Google Engineer Calls Google+ a “Knee-Jerk Reaction”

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A Google engineer called Google+ a “knee-jerk reaction” in a long-winded rant that he accidentally made public, but that’s okay – Google says it can stay up for everyone to read.

If Steve Yegge worked for any other company, his continuing employment prospects might be looking pretty dim right now. Yegge, you see, wrote a very long yet entertaining and informative rant about the failings of Google and Google+ entitled “Stevey’s Google Platforms Rant,” intended to be an internal post for the folks at the office. But thanks to the lateness of the hour and, amusingly, his own inexperience with Google+, he ended up making it public, for all the world to see.

It was what you might call a powerfully honest message. Following an interesting look at the nature of Amazon under the leadership of Jeff Bezos, Yegge turned his attention to Google and specifically Google+. “Google+ is a prime example of our complete failure to understand platforms from the very highest levels of executive leadership (hi Larry, Sergey, Eric, Vic, howdy howdy) down to the very lowest leaf workers,” he wrote. “We all don’t get it. The Golden Rule of platforms is that you Eat Your Own Dogfood. The Google+ platform is a pathetic afterthought.”

“Google+ is a knee-jerk reaction, a study in short-term thinking, predicated on the incorrect notion that Facebook is successful because they built a great product,” he continued a little further on. “Our Google+ team took a look at the aftermarket and said, ‘Gosh, it looks like we need some games. Let’s go contract someone to, um, write some games for us.’ Do you begin to see how incredibly wrong that thinking is now? The problem is that we are trying to predict what people want and deliver it for them.”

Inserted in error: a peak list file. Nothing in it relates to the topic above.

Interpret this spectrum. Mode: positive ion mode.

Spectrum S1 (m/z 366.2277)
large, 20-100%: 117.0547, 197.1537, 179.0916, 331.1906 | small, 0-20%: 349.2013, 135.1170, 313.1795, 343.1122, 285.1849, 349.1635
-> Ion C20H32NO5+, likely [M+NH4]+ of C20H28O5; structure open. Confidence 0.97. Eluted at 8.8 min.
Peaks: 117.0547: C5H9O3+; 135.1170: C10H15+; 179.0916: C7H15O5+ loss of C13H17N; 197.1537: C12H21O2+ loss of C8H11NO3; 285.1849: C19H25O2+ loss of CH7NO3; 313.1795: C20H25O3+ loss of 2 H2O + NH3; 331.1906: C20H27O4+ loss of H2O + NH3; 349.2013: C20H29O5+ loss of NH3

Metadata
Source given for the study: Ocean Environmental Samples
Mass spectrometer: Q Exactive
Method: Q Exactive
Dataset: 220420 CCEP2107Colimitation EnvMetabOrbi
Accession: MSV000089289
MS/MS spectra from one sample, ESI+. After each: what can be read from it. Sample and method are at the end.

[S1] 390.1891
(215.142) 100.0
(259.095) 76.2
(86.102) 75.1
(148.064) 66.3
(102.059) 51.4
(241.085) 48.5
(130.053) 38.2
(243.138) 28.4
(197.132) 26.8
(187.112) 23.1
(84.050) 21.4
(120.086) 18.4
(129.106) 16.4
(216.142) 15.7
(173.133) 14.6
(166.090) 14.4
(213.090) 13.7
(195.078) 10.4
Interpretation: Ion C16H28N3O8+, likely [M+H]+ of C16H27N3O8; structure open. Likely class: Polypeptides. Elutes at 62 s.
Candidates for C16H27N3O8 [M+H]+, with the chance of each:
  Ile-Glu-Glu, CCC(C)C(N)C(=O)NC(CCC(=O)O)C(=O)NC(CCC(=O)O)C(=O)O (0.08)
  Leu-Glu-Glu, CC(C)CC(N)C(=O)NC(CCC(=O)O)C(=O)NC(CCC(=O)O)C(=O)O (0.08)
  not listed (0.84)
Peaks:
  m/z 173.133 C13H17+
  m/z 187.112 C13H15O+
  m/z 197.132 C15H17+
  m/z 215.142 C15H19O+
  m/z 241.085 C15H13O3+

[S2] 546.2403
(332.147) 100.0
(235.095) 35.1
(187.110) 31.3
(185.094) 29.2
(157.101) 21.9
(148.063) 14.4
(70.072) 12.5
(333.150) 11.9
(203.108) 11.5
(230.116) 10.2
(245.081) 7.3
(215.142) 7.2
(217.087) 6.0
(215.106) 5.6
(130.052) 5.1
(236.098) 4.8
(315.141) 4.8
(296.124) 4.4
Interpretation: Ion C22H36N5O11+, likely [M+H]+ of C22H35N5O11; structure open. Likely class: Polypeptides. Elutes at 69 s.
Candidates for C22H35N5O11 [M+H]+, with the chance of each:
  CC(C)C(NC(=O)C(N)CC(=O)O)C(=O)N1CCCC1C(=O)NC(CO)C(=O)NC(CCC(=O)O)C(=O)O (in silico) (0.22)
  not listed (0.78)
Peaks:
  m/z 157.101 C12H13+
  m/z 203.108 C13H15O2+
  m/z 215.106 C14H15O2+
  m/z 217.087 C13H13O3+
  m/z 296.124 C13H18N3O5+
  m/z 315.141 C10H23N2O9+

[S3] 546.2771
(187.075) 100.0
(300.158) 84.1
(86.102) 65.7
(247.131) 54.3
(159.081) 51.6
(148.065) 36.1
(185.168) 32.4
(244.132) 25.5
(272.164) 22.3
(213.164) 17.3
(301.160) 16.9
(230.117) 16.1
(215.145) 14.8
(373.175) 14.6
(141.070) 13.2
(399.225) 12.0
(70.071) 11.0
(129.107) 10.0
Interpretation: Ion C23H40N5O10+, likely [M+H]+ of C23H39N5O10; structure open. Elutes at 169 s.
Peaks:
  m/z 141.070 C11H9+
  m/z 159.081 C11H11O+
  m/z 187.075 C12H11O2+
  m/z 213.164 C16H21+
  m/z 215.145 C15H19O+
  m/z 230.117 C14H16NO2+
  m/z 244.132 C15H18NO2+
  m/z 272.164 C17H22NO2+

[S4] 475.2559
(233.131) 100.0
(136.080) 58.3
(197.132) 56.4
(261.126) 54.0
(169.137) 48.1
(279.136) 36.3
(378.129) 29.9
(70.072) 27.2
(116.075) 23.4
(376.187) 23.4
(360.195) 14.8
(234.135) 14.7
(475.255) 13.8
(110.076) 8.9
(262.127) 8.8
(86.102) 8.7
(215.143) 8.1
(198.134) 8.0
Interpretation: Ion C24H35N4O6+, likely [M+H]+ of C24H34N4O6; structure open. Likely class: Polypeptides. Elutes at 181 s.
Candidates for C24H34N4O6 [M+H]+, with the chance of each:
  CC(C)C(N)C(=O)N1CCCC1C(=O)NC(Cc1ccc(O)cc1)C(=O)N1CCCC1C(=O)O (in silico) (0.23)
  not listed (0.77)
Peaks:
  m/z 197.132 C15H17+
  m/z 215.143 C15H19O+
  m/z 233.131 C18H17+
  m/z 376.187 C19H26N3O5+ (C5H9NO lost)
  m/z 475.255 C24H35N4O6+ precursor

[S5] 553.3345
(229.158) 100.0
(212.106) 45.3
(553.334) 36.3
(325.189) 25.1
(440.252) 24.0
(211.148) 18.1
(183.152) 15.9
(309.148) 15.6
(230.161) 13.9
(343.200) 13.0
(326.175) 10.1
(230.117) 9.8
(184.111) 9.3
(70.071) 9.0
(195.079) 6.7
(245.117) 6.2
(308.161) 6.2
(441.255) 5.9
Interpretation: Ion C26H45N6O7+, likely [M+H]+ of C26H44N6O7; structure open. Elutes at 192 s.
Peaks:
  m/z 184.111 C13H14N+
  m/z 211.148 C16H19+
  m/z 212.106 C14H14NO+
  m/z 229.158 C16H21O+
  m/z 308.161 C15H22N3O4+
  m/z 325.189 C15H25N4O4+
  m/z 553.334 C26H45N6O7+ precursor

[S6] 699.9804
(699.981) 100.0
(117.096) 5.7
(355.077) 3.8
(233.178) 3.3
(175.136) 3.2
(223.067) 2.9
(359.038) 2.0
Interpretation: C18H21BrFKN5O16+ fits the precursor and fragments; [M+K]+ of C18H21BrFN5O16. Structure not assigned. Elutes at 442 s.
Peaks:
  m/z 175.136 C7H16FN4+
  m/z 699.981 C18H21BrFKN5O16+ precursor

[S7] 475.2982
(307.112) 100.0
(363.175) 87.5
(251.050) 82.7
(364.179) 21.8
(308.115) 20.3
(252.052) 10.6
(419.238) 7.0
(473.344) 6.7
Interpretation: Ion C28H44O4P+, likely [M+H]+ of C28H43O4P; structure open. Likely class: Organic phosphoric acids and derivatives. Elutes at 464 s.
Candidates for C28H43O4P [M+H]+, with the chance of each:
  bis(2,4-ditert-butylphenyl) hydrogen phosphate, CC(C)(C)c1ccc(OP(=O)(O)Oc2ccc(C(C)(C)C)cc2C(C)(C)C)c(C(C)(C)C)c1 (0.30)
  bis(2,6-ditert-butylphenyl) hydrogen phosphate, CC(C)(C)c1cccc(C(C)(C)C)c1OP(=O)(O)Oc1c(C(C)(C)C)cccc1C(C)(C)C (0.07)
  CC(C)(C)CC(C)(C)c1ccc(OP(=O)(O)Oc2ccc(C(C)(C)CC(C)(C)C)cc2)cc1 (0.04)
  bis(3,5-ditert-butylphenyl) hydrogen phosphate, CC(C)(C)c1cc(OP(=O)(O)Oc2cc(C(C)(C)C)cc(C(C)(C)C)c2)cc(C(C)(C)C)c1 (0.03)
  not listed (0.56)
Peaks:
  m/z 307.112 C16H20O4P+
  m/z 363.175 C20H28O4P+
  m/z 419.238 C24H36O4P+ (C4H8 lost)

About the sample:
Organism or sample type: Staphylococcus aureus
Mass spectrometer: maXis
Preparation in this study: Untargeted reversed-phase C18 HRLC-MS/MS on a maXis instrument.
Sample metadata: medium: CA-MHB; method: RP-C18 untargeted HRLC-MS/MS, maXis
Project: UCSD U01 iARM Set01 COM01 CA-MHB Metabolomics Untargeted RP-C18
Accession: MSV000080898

There’s a lot more to it than that [at one point he refers to Google+ as “a terrible venue” for blogging] and it never becomes nasty in any way, but there’s no denying that the honesty contained therein is very much of the brutal sort, which is probably why it was never meant for public consumption. And although Yegge eventually deleted the message, he said that was entirely his call, not Google’s.

“I contacted our internal PR folks and asked what to do, and they were also nice and supportive. But they didn’t want me to think that they were even hinting at censoring me — they went out of their way to help me understand that we’re an opinionated company, and not one of the kinds of companies that censors their employees,” he wrote in a follow-up. “So I made the call myself and deleted it.”

Of course, this being the internet, the post is still readily available from numerous other sources, such as right here. In spite of that, Yegge also made it clear that he’s not worried about any possible repercussions arising from this little kerfuffle. “The company is super open internally, and as I said several times in my post, they really try hard to do everything right,” he added. “That includes being open to strongly differing opinions, and that has certainly not been true at every company I’ve worked at.”

Lucky for him, I’d say – and lucky for us, too, if his message sinks in.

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